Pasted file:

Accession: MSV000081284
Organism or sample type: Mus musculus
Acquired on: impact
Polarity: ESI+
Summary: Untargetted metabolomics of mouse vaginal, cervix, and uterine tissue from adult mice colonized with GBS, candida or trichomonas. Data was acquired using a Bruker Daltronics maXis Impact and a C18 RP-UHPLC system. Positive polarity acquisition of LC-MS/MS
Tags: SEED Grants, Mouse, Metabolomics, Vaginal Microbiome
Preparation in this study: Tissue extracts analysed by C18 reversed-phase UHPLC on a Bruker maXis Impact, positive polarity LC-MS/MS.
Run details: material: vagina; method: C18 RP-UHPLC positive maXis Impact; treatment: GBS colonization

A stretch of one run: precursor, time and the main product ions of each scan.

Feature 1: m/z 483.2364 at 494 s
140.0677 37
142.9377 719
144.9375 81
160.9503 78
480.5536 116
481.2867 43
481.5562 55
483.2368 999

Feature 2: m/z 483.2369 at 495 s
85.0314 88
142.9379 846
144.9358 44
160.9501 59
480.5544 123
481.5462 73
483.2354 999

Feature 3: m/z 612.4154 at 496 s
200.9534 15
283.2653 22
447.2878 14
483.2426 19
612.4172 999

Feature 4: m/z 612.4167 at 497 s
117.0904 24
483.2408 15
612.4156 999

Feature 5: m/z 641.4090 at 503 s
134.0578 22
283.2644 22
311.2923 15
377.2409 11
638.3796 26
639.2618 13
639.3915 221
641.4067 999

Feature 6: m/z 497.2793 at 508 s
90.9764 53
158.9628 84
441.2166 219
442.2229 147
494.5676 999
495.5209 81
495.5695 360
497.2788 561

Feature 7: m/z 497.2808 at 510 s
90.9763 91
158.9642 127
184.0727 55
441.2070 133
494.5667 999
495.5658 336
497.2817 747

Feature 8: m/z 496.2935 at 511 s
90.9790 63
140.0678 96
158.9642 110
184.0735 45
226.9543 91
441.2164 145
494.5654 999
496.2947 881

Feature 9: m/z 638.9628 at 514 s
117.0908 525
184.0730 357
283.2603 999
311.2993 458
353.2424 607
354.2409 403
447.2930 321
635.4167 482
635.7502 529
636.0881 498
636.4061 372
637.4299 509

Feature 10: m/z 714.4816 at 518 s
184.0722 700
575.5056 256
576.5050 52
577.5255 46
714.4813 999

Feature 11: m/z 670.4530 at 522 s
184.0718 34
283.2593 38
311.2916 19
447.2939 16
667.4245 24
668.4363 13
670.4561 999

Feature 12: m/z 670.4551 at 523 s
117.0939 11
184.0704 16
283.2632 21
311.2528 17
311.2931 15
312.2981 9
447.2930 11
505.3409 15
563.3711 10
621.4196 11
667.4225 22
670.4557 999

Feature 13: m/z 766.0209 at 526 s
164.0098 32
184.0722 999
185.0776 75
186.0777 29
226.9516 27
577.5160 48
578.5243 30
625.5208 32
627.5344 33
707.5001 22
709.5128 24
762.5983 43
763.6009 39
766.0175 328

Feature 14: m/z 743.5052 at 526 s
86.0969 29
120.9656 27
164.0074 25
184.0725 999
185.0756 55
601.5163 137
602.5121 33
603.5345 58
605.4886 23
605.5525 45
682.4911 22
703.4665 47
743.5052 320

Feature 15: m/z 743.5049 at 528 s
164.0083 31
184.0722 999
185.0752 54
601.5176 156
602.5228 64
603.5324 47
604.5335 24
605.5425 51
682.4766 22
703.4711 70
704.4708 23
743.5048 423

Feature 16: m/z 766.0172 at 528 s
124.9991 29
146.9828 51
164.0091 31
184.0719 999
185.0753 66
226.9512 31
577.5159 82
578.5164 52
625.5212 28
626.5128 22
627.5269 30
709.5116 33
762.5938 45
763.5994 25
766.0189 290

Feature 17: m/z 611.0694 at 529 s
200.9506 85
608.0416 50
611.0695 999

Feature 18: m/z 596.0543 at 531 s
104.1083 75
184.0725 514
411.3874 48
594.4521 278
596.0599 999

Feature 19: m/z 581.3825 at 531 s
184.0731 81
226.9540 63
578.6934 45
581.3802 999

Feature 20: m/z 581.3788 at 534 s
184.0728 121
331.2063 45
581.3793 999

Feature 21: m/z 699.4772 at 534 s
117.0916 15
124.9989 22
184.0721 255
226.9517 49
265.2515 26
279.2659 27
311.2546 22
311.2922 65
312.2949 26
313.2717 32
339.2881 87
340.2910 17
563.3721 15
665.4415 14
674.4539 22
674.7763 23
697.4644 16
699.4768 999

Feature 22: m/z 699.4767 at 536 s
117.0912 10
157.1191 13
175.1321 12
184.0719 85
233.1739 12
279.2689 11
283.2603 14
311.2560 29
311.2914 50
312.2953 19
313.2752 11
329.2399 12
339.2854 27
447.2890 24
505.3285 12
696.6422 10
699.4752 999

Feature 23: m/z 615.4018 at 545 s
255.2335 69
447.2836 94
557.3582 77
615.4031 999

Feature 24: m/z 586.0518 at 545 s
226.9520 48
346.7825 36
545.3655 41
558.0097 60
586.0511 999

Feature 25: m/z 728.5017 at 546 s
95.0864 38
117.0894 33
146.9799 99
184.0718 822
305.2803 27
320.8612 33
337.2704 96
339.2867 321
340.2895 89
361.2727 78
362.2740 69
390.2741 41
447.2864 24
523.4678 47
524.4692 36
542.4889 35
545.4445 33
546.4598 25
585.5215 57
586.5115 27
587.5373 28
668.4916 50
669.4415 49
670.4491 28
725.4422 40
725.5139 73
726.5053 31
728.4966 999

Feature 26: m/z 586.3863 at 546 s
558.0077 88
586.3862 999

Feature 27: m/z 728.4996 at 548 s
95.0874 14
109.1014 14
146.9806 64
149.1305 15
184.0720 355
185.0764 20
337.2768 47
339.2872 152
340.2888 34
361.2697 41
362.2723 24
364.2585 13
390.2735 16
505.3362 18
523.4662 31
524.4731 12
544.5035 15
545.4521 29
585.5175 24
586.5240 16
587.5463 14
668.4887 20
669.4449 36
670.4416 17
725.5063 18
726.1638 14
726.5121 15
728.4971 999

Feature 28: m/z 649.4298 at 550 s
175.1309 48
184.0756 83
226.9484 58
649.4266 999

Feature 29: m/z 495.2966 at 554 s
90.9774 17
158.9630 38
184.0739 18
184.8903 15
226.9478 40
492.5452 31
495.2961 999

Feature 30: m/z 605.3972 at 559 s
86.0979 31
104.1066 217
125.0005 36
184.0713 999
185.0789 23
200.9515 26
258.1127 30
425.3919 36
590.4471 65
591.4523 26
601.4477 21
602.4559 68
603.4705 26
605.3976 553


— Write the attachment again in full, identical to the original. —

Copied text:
Accession: MSV000081284
Organism or sample type: Mus musculus
Acquired on: impact
Polarity: ESI+
Summary: Untargetted metabolomics of mouse vaginal, cervix, and uterine tissue from adult mice colonized with GBS, candida or trichomonas. Data was acquired using a Bruker Daltronics maXis Impact and a C18 RP-UHPLC system. Positive polarity acquisition of LC-MS/MS
Tags: SEED Grants, Mouse, Metabolomics, Vaginal Microbiome
Preparation in this study: Tissue extracts analysed by C18 reversed-phase UHPLC on a Bruker maXis Impact, positive polarity LC-MS/MS.
Run details: material: vagina; method: C18 RP-UHPLC positive maXis Impact; treatment: GBS colonization

A stretch of one run: precursor, time and the main product ions of each scan.

Feature 1: m/z 483.2364 at 494 s
140.0677 37
142.9377 719
144.9375 81
160.9503 78
480.5536 116
481.2867 43
481.5562 55
483.2368 999

Feature 2: m/z 483.2369 at 495 s
85.0314 88
142.9379 846
144.9358 44
160.9501 59
480.5544 123
481.5462 73
483.2354 999

Feature 3: m/z 612.4154 at 496 s
200.9534 15
283.2653 22
447.2878 14
483.2426 19
612.4172 999

Feature 4: m/z 612.4167 at 497 s
117.0904 24
483.2408 15
612.4156 999

Feature 5: m/z 641.4090 at 503 s
134.0578 22
283.2644 22
311.2923 15
377.2409 11
638.3796 26
639.2618 13
639.3915 221
641.4067 999

Feature 6: m/z 497.2793 at 508 s
90.9764 53
158.9628 84
441.2166 219
442.2229 147
494.5676 999
495.5209 81
495.5695 360
497.2788 561

Feature 7: m/z 497.2808 at 510 s
90.9763 91
158.9642 127
184.0727 55
441.2070 133
494.5667 999
495.5658 336
497.2817 747

Feature 8: m/z 496.2935 at 511 s
90.9790 63
140.0678 96
158.9642 110
184.0735 45
226.9543 91
441.2164 145
494.5654 999
496.2947 881

Feature 9: m/z 638.9628 at 514 s
117.0908 525
184.0730 357
283.2603 999
311.2993 458
353.2424 607
354.2409 403
447.2930 321
635.4167 482
635.7502 529
636.0881 498
636.4061 372
637.4299 509

Feature 10: m/z 714.4816 at 518 s
184.0722 700
575.5056 256
576.5050 52
577.5255 46
714.4813 999

Feature 11: m/z 670.4530 at 522 s
184.0718 34
283.2593 38
311.2916 19
447.2939 16
667.4245 24
668.4363 13
670.4561 999

Feature 12: m/z 670.4551 at 523 s
117.0939 11
184.0704 16
283.2632 21
311.2528 17
311.2931 15
312.2981 9
447.2930 11
505.3409 15
563.3711 10
621.4196 11
667.4225 22
670.4557 999

Feature 13: m/z 766.0209 at 526 s
164.0098 32
184.0722 999
185.0776 75
186.0777 29
226.9516 27
577.5160 48
578.5243 30
625.5208 32
627.5344 33
707.5001 22
709.5128 24
762.5983 43
763.6009 39
766.0175 328

Feature 14: m/z 743.5052 at 526 s
86.0969 29
120.9656 27
164.0074 25
184.0725 999
185.0756 55
601.5163 137
602.5121 33
603.5345 58
605.4886 23
605.5525 45
682.4911 22
703.4665 47
743.5052 320

Feature 15: m/z 743.5049 at 528 s
164.0083 31
184.0722 999
185.0752 54
601.5176 156
602.5228 64
603.5324 47
604.5335 24
605.5425 51
682.4766 22
703.4711 70
704.4708 23
743.5048 423

Feature 16: m/z 766.0172 at 528 s
124.9991 29
146.9828 51
164.0091 31
184.0719 999
185.0753 66
226.9512 31
577.5159 82
578.5164 52
625.5212 28
626.5128 22
627.5269 30
709.5116 33
762.5938 45
763.5994 25
766.0189 290

Feature 17: m/z 611.0694 at 529 s
200.9506 85
608.0416 50
611.0695 999

Feature 18: m/z 596.0543 at 531 s
104.1083 75
184.0725 514
411.3874 48
594.4521 278
596.0599 999

Feature 19: m/z 581.3825 at 531 s
184.0731 81
226.9540 63
578.6934 45
581.3802 999

Feature 20: m/z 581.3788 at 534 s
184.0728 121
331.2063 45
581.3793 999

Feature 21: m/z 699.4772 at 534 s
117.0916 15
124.9989 22
184.0721 255
226.9517 49
265.2515 26
279.2659 27
311.2546 22
311.2922 65
312.2949 26
313.2717 32
339.2881 87
340.2910 17
563.3721 15
665.4415 14
674.4539 22
674.7763 23
697.4644 16
699.4768 999

Feature 22: m/z 699.4767 at 536 s
117.0912 10
157.1191 13
175.1321 12
184.0719 85
233.1739 12
279.2689 11
283.2603 14
311.2560 29
311.2914 50
312.2953 19
313.2752 11
329.2399 12
339.2854 27
447.2890 24
505.3285 12
696.6422 10
699.4752 999

Feature 23: m/z 615.4018 at 545 s
255.2335 69
447.2836 94
557.3582 77
615.4031 999

Feature 24: m/z 586.0518 at 545 s
226.9520 48
346.7825 36
545.3655 41
558.0097 60
586.0511 999

Feature 25: m/z 728.5017 at 546 s
95.0864 38
117.0894 33
146.9799 99
184.0718 822
305.2803 27
320.8612 33
337.2704 96
339.2867 321
340.2895 89
361.2727 78
362.2740 69
390.2741 41
447.2864 24
523.4678 47
524.4692 36
542.4889 35
545.4445 33
546.4598 25
585.5215 57
586.5115 27
587.5373 28
668.4916 50
669.4415 49
670.4491 28
725.4422 40
725.5139 73
726.5053 31
728.4966 999

Feature 26: m/z 586.3863 at 546 s
558.0077 88
586.3862 999

Feature 27: m/z 728.4996 at 548 s
95.0874 14
109.1014 14
146.9806 64
149.1305 15
184.0720 355
185.0764 20
337.2768 47
339.2872 152
340.2888 34
361.2697 41
362.2723 24
364.2585 13
390.2735 16
505.3362 18
523.4662 31
524.4731 12
544.5035 15
545.4521 29
585.5175 24
586.5240 16
587.5463 14
668.4887 20
669.4449 36
670.4416 17
725.5063 18
726.1638 14
726.5121 15
728.4971 999

Feature 28: m/z 649.4298 at 550 s
175.1309 48
184.0756 83
226.9484 58
649.4266 999

Feature 29: m/z 495.2966 at 554 s
90.9774 17
158.9630 38
184.0739 18
184.8903 15
226.9478 40
492.5452 31
495.2961 999

Feature 30: m/z 605.3972 at 559 s
86.0979 31
104.1066 217
125.0005 36
184.0713 999
185.0789 23
200.9515 26
258.1127 30
425.3919 36
590.4471 65
591.4523 26
601.4477 21
602.4559 68
603.4705 26
605.3976 553